This case was transferred to this Court pursuant to 28 U.S.C. § 1404(a) from the United States District Court for the Middle District of Florida. Since the defendant sought transfer, "the transferee district court must be obligated to apply the state law that would have been applied if there had been no change in venue. A change of venue under § 1404(a) generally should be, with respect to state law, but a change of courtrooms." Van Dusen v. Barrack, 376 U.S. 612, 639 (1964). Therefore, the choice of law rule of Florida applies.
Under Florida's choice of law rule, this case is governed by Florida contract law. In Florida, "the choice of law rule differs depending upon whether the issue involves an interpretation of a contract or a failure to perform." Pezold Air Charters v. Phoenix Corp., 192 F.R.D. 721, 724 (M.D. Fla. 2000). "A court addressing a contract interpretation issue must apply the rule of law where the contract was made. In contrast, a court addressing a contract performance issue must apply the rule of law where the contract was to be performed." Id . Because this case presents a contract interpretation issue, and because Rishell's contracts were made in Florida where he accepted the terms of his offer letter and F.T.L., Florida law applies.
The plain meaning of the offer letter indicates Rishell was to be paid an hourly wage, not an annual salary; the parenthetical clarification that his hourly wage amounts to $68, 500 annually merely calculates his hourly wage of $32.93 over the course of 52 40-hour workweeks. It is the hourly wage statement that controls, not the annual rate calculation. Even assuming arguendo that the terms are ambiguous, Rishell still prevails as C.S.C. drafted the offer letter and Florida law requires ambiguous terms to be construed against the drafter. City of Homestead v. Johnson, 760 So.2d 80, 84 (Fla. 2000). See also McGregor v. Bd. Of Comm'rs of Palm Beach Cnty., 956 F.2d 1017, 1022 (11th Cir. 1992) ("[E]rrors in drafting must be construed against the party drafting the document.").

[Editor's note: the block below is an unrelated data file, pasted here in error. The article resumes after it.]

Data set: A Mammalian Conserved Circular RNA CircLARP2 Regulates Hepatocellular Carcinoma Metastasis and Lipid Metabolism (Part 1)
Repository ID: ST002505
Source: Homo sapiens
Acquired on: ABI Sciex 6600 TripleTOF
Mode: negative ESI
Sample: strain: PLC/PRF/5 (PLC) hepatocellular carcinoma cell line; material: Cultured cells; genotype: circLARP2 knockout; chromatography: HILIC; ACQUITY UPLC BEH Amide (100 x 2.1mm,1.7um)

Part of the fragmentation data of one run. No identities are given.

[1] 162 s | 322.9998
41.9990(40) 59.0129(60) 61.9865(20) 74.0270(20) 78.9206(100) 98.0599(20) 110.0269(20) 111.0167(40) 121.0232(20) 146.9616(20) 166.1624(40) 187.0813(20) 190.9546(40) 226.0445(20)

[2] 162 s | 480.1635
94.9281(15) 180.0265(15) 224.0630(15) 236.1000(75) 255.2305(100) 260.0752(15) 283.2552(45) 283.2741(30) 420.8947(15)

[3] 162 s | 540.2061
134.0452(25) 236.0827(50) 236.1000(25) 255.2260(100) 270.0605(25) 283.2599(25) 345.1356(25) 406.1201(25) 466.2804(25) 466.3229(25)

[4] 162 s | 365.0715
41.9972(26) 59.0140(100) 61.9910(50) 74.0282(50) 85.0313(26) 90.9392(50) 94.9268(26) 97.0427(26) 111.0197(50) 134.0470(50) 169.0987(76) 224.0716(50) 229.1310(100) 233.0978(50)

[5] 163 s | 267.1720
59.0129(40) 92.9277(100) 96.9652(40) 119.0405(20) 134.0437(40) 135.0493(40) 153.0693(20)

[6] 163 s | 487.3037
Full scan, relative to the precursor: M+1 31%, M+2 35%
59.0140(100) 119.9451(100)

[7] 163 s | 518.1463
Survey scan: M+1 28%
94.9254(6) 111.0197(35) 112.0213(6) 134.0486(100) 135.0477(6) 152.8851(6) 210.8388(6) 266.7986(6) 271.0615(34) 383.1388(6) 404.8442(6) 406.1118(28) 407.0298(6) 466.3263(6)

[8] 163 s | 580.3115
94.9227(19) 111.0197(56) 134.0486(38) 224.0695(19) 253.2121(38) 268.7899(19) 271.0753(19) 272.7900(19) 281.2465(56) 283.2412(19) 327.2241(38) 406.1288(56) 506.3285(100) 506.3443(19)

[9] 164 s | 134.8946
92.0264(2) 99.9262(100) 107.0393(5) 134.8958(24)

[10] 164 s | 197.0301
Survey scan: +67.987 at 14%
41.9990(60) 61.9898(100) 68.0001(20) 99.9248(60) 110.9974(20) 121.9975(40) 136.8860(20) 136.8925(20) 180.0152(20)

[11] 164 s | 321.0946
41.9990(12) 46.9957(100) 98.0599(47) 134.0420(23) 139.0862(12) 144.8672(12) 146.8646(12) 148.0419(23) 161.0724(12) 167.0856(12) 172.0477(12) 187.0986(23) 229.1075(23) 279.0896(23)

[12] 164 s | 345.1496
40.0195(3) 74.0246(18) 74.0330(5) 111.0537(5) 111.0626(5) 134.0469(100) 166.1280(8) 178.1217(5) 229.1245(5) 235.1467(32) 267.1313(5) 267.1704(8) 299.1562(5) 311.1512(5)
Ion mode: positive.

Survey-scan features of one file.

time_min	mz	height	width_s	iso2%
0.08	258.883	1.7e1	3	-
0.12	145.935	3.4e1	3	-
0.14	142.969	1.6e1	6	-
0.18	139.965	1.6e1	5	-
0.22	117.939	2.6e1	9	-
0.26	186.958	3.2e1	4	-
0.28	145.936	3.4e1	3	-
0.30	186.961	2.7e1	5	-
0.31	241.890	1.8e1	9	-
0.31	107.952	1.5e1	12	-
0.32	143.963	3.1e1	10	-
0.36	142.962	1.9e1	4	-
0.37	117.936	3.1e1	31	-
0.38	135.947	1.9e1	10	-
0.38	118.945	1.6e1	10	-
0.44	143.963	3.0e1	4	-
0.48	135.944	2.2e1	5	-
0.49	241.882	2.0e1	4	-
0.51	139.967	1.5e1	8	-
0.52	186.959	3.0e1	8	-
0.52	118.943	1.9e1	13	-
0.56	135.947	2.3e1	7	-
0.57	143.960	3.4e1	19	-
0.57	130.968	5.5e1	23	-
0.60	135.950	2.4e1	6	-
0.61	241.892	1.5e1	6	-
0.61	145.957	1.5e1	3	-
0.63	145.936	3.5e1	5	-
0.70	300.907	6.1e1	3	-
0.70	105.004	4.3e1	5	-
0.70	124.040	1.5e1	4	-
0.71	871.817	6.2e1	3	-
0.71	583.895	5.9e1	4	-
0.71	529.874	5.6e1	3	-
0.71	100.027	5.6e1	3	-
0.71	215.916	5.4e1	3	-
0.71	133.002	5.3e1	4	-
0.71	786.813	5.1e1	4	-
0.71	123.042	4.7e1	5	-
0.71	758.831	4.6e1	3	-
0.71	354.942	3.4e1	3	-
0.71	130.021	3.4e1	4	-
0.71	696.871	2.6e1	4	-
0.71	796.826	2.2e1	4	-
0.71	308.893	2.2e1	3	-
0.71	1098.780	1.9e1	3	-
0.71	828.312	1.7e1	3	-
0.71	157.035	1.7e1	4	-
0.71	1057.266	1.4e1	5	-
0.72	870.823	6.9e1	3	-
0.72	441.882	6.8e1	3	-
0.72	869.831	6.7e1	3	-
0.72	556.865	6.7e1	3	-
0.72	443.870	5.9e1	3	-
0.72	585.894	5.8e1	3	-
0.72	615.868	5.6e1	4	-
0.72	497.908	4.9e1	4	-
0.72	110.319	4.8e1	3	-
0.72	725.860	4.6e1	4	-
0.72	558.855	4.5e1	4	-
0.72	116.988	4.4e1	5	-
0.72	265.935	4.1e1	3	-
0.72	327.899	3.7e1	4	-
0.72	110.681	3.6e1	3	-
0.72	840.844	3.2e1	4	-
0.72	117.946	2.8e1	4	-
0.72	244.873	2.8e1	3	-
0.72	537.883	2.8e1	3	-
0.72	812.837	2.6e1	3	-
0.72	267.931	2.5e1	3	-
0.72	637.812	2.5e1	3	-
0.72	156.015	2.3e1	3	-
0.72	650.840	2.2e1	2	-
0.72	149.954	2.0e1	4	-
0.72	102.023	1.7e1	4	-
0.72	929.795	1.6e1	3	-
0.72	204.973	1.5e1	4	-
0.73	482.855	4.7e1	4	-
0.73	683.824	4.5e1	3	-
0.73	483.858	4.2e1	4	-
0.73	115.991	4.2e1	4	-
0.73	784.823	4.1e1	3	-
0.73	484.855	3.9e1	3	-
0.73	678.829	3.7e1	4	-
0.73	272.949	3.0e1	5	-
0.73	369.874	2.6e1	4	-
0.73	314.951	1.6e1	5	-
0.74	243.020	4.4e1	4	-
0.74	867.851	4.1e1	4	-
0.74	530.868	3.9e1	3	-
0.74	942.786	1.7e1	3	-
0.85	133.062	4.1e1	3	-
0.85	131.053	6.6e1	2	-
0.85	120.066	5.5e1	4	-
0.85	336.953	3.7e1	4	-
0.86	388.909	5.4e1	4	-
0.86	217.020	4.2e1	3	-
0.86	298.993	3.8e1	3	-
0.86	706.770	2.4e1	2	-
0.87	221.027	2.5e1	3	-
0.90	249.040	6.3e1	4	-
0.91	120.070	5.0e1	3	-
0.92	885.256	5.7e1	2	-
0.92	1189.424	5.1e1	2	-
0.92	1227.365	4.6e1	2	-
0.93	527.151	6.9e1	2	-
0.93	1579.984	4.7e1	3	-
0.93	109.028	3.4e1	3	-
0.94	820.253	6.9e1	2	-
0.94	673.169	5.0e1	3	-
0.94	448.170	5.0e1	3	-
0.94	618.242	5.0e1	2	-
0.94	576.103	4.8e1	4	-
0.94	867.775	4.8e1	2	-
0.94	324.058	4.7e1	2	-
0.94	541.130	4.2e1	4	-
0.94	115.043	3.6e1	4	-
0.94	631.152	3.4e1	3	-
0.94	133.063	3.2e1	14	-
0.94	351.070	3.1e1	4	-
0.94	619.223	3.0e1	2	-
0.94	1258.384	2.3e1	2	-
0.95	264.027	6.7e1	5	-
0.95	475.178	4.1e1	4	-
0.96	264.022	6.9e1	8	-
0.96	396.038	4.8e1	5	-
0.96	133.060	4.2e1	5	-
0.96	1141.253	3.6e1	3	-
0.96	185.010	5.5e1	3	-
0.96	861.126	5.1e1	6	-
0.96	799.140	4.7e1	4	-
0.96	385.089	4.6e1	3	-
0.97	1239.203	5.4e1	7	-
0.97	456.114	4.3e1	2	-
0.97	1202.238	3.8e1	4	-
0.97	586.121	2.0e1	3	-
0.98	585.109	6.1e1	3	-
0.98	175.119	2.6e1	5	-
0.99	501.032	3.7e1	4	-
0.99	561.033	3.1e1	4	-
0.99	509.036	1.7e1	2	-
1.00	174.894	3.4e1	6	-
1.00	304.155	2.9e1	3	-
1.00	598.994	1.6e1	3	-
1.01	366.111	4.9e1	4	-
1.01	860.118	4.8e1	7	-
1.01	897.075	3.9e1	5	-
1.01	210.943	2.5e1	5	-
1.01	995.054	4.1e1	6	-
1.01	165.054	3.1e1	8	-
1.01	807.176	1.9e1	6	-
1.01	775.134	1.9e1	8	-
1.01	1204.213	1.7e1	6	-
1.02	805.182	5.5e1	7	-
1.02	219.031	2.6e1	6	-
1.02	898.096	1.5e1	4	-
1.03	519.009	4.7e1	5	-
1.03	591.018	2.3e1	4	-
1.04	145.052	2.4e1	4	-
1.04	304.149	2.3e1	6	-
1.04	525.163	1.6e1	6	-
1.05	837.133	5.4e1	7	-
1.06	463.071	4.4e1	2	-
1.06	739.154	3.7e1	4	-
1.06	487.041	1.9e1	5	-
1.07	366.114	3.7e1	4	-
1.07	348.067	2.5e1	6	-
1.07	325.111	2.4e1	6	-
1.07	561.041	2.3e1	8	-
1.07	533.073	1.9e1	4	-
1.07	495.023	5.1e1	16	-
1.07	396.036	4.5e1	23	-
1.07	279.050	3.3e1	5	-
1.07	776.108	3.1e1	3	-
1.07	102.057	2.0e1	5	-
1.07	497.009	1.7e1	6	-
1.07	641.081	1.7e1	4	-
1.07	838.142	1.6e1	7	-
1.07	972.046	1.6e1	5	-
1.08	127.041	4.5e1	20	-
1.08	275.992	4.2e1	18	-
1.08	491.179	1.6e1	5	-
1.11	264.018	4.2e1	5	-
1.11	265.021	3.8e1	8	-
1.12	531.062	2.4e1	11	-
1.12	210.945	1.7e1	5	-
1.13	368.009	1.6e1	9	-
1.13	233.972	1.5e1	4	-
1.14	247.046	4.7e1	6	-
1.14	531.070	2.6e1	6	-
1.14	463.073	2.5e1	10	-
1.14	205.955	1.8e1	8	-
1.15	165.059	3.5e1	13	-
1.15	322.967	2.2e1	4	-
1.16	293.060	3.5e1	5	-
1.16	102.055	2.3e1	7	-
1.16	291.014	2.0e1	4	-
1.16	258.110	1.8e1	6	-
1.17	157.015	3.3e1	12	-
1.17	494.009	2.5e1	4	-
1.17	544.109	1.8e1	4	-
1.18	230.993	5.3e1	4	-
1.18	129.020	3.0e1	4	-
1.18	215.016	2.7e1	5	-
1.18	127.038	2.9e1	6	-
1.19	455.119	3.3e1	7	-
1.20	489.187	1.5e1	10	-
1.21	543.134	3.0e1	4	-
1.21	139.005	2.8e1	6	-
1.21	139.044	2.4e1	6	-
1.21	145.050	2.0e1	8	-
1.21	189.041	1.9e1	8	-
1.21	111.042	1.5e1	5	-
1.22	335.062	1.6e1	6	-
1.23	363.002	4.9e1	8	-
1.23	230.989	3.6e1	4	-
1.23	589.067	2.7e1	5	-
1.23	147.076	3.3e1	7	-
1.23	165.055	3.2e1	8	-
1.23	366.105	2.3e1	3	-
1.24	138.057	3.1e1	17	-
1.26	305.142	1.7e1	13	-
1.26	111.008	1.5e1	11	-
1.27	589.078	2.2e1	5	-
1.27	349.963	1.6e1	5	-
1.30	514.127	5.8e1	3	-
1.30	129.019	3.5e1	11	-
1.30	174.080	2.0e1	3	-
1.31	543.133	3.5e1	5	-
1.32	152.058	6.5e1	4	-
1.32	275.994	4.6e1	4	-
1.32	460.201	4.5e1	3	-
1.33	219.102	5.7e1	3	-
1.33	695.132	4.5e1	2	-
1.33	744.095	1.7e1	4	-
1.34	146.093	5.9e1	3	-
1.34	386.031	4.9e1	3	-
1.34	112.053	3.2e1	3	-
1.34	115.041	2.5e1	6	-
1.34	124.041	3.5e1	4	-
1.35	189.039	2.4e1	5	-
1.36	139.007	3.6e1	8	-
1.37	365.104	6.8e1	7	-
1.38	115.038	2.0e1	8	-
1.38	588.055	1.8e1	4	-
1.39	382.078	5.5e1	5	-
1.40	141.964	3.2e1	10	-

Rishell's F.T.L. does not change the terms of his offer letter when it states his "base weekly salary will not change" while he works overseas. That Rishell's F.T.L. does "not change" his base pay suggests his base pay was established outside the four corners of his F.T.L., and that is precisely the case; Rishell's pay was established in his offer letter at a rate of $32.93 per hour. Even if the F.T.L.'s phrase "base weekly salary" is ambiguous-a "salary" could imply annual pay instead of weekly pay-it too must be construed against C.S.C. as the drafter. The terms of the F.T.L. did not transform Rishell from an hourly employee to a salaried employee. Under the terms of his offer letter and F.T.L., Rishell should have been paid for every hour he worked while employed by C.S.C.
Florida law provides a five-year statute of limitations for claims based on written contracts. See Fla. Stat. Ann. § 95.11(2)(b). Therefore, Rishell's claim falls entirely inside the applicable statute of limitations. There is no genuine issue of material fact to be determined, the relevant documents speak for themselves, and they indicate Rishell should have ...